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Inside a MOSFET

Joining three layers of P and N together

Like a JFET transistor, a MOSFET consists of three layers of P and N silicon, where one of the layers form a channel between the Source and the Drain. However, a MOSFET looks a bit different. Let's take a look at the inside of an N-channel enhancement MOSFET:

The two N layers are connected to Source and the Drain. The Gate is connected to a layer of metal. Between that metal layer and the P layer, there a very thin film of insulating material (SiO2). The P layer is connected to the Bulk terminal. In nearly all cases, the Bulk is internally connected to the Source. The metal layer and the P layer make a capacitor. Let's apply some voltages across the transistor and see what happens.

Applying some voltages across an enhancement MOSFET

If VGS=0V, the D-S channel is closed, because there is always a reverse-biased PN junction.

If VGS>0V the metal layer becomes positively charged. The metal layer will now attract the electrons in the P layer. Thus, a layer of electrons is formed.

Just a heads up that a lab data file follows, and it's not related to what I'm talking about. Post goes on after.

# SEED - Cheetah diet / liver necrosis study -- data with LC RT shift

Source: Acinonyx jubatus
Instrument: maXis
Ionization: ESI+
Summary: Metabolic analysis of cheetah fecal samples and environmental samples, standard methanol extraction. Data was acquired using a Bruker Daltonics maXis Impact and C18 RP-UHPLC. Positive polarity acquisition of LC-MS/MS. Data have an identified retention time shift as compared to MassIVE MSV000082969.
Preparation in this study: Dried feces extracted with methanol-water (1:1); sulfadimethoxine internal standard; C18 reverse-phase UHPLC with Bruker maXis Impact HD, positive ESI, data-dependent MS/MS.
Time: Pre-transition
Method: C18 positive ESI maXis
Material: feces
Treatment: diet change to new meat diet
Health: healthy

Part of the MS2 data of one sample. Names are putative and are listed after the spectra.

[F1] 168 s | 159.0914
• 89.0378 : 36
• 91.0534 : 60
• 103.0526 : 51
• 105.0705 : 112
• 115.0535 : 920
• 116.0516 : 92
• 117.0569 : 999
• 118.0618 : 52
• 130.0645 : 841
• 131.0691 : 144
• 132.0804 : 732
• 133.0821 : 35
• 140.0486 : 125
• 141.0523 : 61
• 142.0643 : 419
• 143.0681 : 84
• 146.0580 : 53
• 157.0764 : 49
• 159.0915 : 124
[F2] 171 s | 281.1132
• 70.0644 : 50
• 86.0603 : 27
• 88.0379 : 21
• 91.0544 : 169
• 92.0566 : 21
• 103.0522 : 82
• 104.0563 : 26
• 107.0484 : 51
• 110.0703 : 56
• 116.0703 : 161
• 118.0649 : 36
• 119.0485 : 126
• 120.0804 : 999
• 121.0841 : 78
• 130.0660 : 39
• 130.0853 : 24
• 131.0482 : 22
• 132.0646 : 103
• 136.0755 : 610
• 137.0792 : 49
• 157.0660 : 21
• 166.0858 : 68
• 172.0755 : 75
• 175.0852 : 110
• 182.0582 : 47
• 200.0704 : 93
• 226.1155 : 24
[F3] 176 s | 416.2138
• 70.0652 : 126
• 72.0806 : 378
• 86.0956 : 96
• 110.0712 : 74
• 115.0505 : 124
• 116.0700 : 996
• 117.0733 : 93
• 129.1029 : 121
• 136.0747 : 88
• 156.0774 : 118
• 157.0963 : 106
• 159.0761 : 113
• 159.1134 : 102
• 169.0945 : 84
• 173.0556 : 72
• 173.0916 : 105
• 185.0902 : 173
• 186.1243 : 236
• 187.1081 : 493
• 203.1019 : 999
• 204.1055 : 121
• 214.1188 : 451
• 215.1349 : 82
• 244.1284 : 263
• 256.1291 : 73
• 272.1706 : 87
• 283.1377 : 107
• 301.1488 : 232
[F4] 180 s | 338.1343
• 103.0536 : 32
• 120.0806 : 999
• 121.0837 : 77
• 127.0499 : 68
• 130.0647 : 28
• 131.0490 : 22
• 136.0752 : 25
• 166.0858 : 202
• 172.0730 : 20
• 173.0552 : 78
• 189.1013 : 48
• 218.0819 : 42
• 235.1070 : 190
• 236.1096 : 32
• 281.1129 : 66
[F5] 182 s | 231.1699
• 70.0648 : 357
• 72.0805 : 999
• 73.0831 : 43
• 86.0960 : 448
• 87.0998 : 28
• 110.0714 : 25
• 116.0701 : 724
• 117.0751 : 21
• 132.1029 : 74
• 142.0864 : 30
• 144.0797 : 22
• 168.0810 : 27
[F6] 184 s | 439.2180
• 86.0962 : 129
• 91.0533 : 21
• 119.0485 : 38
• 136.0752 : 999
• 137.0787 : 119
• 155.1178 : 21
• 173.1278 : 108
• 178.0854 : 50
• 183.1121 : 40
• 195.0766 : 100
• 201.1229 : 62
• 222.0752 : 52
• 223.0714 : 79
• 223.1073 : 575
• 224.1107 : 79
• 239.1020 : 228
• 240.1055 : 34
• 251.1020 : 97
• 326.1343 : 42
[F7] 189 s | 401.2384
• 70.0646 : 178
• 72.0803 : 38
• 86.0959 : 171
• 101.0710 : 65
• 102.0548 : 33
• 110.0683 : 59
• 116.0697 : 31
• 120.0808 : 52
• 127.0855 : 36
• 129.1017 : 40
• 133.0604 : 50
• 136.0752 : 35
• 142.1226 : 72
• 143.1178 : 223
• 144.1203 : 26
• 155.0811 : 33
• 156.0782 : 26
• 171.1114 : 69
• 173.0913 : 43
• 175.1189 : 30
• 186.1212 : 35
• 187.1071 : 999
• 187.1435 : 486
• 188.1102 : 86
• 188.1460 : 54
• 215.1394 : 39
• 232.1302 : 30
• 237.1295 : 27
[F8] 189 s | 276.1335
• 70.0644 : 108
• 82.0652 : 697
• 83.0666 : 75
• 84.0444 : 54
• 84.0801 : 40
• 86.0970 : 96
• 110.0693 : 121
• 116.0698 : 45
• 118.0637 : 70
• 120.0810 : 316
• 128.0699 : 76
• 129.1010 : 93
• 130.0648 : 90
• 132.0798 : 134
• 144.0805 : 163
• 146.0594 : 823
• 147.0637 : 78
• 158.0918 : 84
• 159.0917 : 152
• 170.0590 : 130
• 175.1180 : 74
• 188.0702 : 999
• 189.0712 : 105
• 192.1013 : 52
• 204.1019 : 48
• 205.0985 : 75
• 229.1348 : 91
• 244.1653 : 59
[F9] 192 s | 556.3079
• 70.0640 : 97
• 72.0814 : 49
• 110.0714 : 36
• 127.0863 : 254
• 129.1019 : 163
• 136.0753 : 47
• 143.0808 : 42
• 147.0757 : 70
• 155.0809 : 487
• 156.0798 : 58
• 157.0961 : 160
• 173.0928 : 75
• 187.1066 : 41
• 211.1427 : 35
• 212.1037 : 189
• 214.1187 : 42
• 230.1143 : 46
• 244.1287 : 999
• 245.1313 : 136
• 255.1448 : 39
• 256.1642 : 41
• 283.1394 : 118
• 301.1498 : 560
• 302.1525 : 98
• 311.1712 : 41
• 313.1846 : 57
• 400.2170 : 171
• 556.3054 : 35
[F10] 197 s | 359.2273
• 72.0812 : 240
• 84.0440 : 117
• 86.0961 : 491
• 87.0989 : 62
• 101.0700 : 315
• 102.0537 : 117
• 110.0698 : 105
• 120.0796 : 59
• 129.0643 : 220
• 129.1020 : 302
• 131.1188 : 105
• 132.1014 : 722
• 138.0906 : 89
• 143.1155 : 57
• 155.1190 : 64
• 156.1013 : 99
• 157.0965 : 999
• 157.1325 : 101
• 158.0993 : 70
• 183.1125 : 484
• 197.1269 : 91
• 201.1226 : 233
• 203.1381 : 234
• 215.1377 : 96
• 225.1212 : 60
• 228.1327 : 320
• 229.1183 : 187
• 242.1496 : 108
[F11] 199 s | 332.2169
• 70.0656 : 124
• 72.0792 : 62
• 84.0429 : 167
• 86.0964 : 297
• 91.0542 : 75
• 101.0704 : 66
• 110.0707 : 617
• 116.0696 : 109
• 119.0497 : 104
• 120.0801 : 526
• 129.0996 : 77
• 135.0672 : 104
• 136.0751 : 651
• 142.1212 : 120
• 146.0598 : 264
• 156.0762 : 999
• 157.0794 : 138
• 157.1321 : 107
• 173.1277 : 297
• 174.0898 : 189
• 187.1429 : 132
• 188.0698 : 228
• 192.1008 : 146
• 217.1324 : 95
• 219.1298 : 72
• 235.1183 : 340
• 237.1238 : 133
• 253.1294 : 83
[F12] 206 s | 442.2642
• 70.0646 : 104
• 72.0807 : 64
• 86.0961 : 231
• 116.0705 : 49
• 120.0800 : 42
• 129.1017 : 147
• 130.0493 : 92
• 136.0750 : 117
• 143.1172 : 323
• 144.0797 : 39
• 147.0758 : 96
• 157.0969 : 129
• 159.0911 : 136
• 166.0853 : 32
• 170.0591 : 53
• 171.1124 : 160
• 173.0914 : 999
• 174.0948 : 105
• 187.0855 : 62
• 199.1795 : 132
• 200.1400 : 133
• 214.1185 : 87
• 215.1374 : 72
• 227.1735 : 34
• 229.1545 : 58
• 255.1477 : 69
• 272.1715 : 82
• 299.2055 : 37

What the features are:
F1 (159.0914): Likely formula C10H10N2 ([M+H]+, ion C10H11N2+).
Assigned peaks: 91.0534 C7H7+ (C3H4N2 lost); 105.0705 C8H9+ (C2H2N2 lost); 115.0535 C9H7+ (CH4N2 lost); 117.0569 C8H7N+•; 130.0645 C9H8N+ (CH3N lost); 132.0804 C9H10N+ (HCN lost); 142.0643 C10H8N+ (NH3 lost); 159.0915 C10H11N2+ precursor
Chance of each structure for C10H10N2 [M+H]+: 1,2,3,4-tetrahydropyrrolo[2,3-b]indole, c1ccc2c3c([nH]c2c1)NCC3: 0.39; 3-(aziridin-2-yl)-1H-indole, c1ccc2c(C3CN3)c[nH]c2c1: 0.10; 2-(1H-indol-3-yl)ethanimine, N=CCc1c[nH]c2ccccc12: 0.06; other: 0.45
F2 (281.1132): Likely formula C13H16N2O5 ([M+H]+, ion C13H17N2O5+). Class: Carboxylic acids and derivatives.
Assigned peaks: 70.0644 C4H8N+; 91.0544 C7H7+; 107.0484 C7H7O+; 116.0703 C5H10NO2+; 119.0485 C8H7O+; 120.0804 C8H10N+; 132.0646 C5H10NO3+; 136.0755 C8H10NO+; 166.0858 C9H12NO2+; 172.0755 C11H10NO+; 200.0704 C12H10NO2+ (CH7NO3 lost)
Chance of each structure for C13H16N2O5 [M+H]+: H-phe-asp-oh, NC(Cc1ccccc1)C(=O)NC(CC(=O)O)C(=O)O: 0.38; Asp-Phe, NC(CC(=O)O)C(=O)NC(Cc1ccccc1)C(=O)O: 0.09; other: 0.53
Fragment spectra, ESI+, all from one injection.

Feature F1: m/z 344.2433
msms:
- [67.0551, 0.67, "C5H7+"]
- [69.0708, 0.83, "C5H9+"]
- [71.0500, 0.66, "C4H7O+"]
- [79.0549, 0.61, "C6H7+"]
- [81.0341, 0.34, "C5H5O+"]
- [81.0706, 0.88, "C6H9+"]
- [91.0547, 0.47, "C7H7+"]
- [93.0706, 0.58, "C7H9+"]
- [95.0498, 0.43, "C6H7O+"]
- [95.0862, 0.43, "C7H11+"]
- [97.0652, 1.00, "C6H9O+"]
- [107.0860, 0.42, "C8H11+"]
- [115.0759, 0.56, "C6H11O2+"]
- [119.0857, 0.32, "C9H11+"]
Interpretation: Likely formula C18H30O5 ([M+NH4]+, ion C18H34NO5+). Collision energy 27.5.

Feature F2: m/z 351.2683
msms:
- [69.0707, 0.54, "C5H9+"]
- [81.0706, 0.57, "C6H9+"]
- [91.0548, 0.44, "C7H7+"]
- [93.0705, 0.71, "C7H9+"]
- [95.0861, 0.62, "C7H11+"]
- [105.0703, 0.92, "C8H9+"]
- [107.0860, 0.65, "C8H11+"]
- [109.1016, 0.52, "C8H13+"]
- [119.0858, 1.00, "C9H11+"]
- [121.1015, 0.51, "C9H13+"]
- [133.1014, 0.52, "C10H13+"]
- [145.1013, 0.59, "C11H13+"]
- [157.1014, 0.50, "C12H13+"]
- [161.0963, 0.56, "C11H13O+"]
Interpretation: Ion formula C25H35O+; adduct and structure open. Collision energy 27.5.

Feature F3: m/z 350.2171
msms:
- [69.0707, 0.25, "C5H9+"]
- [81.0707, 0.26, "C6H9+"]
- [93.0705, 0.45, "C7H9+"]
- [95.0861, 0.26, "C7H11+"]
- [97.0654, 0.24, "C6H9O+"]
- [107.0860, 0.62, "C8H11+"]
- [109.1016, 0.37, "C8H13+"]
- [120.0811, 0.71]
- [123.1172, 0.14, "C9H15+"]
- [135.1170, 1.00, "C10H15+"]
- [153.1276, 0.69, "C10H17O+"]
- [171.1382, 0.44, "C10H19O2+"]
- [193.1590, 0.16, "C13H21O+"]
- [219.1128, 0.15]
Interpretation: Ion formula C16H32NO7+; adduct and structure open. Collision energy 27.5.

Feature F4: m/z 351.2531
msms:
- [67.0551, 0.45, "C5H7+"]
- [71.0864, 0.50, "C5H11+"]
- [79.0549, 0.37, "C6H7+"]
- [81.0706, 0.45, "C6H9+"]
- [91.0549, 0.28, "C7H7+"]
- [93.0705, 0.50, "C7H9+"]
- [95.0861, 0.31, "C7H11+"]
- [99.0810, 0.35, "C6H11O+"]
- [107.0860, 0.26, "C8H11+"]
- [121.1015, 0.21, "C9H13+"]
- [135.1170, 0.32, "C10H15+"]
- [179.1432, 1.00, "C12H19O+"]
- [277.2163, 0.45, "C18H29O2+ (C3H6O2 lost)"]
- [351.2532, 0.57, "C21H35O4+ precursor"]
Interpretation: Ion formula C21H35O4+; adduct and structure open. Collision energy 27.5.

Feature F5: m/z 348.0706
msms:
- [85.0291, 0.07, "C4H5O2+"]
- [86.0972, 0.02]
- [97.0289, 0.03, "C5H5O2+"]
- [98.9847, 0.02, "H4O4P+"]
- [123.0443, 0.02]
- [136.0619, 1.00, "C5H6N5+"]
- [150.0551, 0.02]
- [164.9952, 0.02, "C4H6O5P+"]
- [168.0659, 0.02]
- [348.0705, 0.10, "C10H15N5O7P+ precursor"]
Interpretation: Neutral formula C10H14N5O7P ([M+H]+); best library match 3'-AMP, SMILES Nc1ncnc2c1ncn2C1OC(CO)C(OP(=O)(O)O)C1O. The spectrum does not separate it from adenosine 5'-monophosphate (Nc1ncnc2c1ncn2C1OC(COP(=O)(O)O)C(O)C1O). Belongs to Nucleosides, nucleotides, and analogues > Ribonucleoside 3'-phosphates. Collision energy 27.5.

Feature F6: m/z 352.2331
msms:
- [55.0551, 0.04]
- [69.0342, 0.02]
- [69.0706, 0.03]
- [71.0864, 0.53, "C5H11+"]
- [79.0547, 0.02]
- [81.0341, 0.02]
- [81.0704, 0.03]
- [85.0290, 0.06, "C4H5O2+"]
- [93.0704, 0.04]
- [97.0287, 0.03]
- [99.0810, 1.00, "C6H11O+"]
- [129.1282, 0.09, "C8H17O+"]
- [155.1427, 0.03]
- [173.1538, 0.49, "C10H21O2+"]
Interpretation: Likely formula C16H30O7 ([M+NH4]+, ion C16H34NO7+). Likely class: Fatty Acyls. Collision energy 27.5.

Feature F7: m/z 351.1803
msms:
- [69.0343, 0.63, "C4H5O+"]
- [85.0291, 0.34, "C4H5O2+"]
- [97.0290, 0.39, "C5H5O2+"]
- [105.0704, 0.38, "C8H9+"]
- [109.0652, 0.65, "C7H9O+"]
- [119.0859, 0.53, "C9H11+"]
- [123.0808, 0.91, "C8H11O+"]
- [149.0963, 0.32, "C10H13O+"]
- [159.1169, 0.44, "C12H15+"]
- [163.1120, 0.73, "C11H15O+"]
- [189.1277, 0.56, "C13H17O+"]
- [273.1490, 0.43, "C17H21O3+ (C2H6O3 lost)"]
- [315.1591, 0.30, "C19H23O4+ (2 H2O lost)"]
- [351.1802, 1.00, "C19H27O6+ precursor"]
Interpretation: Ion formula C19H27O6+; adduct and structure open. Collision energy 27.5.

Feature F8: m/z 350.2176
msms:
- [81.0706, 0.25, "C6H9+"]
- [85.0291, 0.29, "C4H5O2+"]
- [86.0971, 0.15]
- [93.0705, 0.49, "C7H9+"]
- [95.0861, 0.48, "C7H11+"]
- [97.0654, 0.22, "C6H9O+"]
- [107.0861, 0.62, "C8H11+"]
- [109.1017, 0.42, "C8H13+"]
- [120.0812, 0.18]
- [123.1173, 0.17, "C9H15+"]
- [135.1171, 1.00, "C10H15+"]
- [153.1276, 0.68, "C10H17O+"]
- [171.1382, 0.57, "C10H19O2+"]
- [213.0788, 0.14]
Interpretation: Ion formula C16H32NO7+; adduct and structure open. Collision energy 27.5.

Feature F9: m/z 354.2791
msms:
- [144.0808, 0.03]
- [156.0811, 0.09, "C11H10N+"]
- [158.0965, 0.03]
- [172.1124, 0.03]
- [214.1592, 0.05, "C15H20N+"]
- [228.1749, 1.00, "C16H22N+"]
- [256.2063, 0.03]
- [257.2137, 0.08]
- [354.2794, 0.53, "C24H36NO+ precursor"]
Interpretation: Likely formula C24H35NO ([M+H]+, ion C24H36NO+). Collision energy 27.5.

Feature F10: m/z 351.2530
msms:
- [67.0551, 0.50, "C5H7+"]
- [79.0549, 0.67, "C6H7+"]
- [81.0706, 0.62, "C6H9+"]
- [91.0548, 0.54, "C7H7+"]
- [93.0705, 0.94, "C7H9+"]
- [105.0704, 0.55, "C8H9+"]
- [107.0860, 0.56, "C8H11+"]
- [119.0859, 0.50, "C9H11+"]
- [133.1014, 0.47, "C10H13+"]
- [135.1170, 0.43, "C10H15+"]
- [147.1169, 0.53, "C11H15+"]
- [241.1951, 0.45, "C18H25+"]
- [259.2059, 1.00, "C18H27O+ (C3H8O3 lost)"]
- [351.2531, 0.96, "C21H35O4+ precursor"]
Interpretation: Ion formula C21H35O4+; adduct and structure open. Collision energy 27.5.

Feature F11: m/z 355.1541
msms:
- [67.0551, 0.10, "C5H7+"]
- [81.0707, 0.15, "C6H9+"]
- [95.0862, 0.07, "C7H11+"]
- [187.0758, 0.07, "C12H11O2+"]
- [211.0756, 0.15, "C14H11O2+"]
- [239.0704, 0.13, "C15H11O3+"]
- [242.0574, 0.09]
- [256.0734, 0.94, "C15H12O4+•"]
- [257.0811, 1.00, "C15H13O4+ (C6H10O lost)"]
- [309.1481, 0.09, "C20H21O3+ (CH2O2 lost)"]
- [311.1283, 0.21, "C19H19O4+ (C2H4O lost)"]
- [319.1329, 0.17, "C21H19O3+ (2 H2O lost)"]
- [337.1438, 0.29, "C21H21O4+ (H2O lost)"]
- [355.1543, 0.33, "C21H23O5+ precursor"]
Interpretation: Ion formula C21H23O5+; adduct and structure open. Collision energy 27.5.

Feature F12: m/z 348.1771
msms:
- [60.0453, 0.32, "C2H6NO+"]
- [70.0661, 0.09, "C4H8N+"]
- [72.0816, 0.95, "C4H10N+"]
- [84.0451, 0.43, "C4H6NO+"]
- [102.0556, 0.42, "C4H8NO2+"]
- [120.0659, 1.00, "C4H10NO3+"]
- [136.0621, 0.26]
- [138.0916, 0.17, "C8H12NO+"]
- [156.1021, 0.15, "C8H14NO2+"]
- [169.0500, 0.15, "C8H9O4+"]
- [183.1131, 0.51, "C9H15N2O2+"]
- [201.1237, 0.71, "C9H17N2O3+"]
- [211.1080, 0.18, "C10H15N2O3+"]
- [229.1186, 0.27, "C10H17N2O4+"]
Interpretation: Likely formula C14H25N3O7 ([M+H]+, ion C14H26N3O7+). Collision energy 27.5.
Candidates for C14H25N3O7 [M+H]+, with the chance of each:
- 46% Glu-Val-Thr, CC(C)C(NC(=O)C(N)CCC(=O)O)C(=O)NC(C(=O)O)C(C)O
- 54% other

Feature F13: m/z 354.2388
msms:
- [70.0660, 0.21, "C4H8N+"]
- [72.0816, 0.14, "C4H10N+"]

These electrons make the P layer close to the gate look like N silicon. And now the're a channel of free electrons between the Source and the Drain making current flow possible.

If VDS is small, the channel acts like a resistor, which resistance is controlled by VGS. However, if VDS increases, the 'gate-bulk capacitor' will decrease at the Drain side. This will narrow down the channel. At a certain threshold voltage, the channel will be pinched off, and ID will remain constant.

Depletion MOSFETs

Depletion MOSFETs look very much like enhancement MOSFETs:

Please note the thin layer of N silicon near the gate. This means that even if VGS=0V, there already is a conductive path between the Drain and Source. Increasing VGS makes the path wider. Making VGS<0V narrows the channel down.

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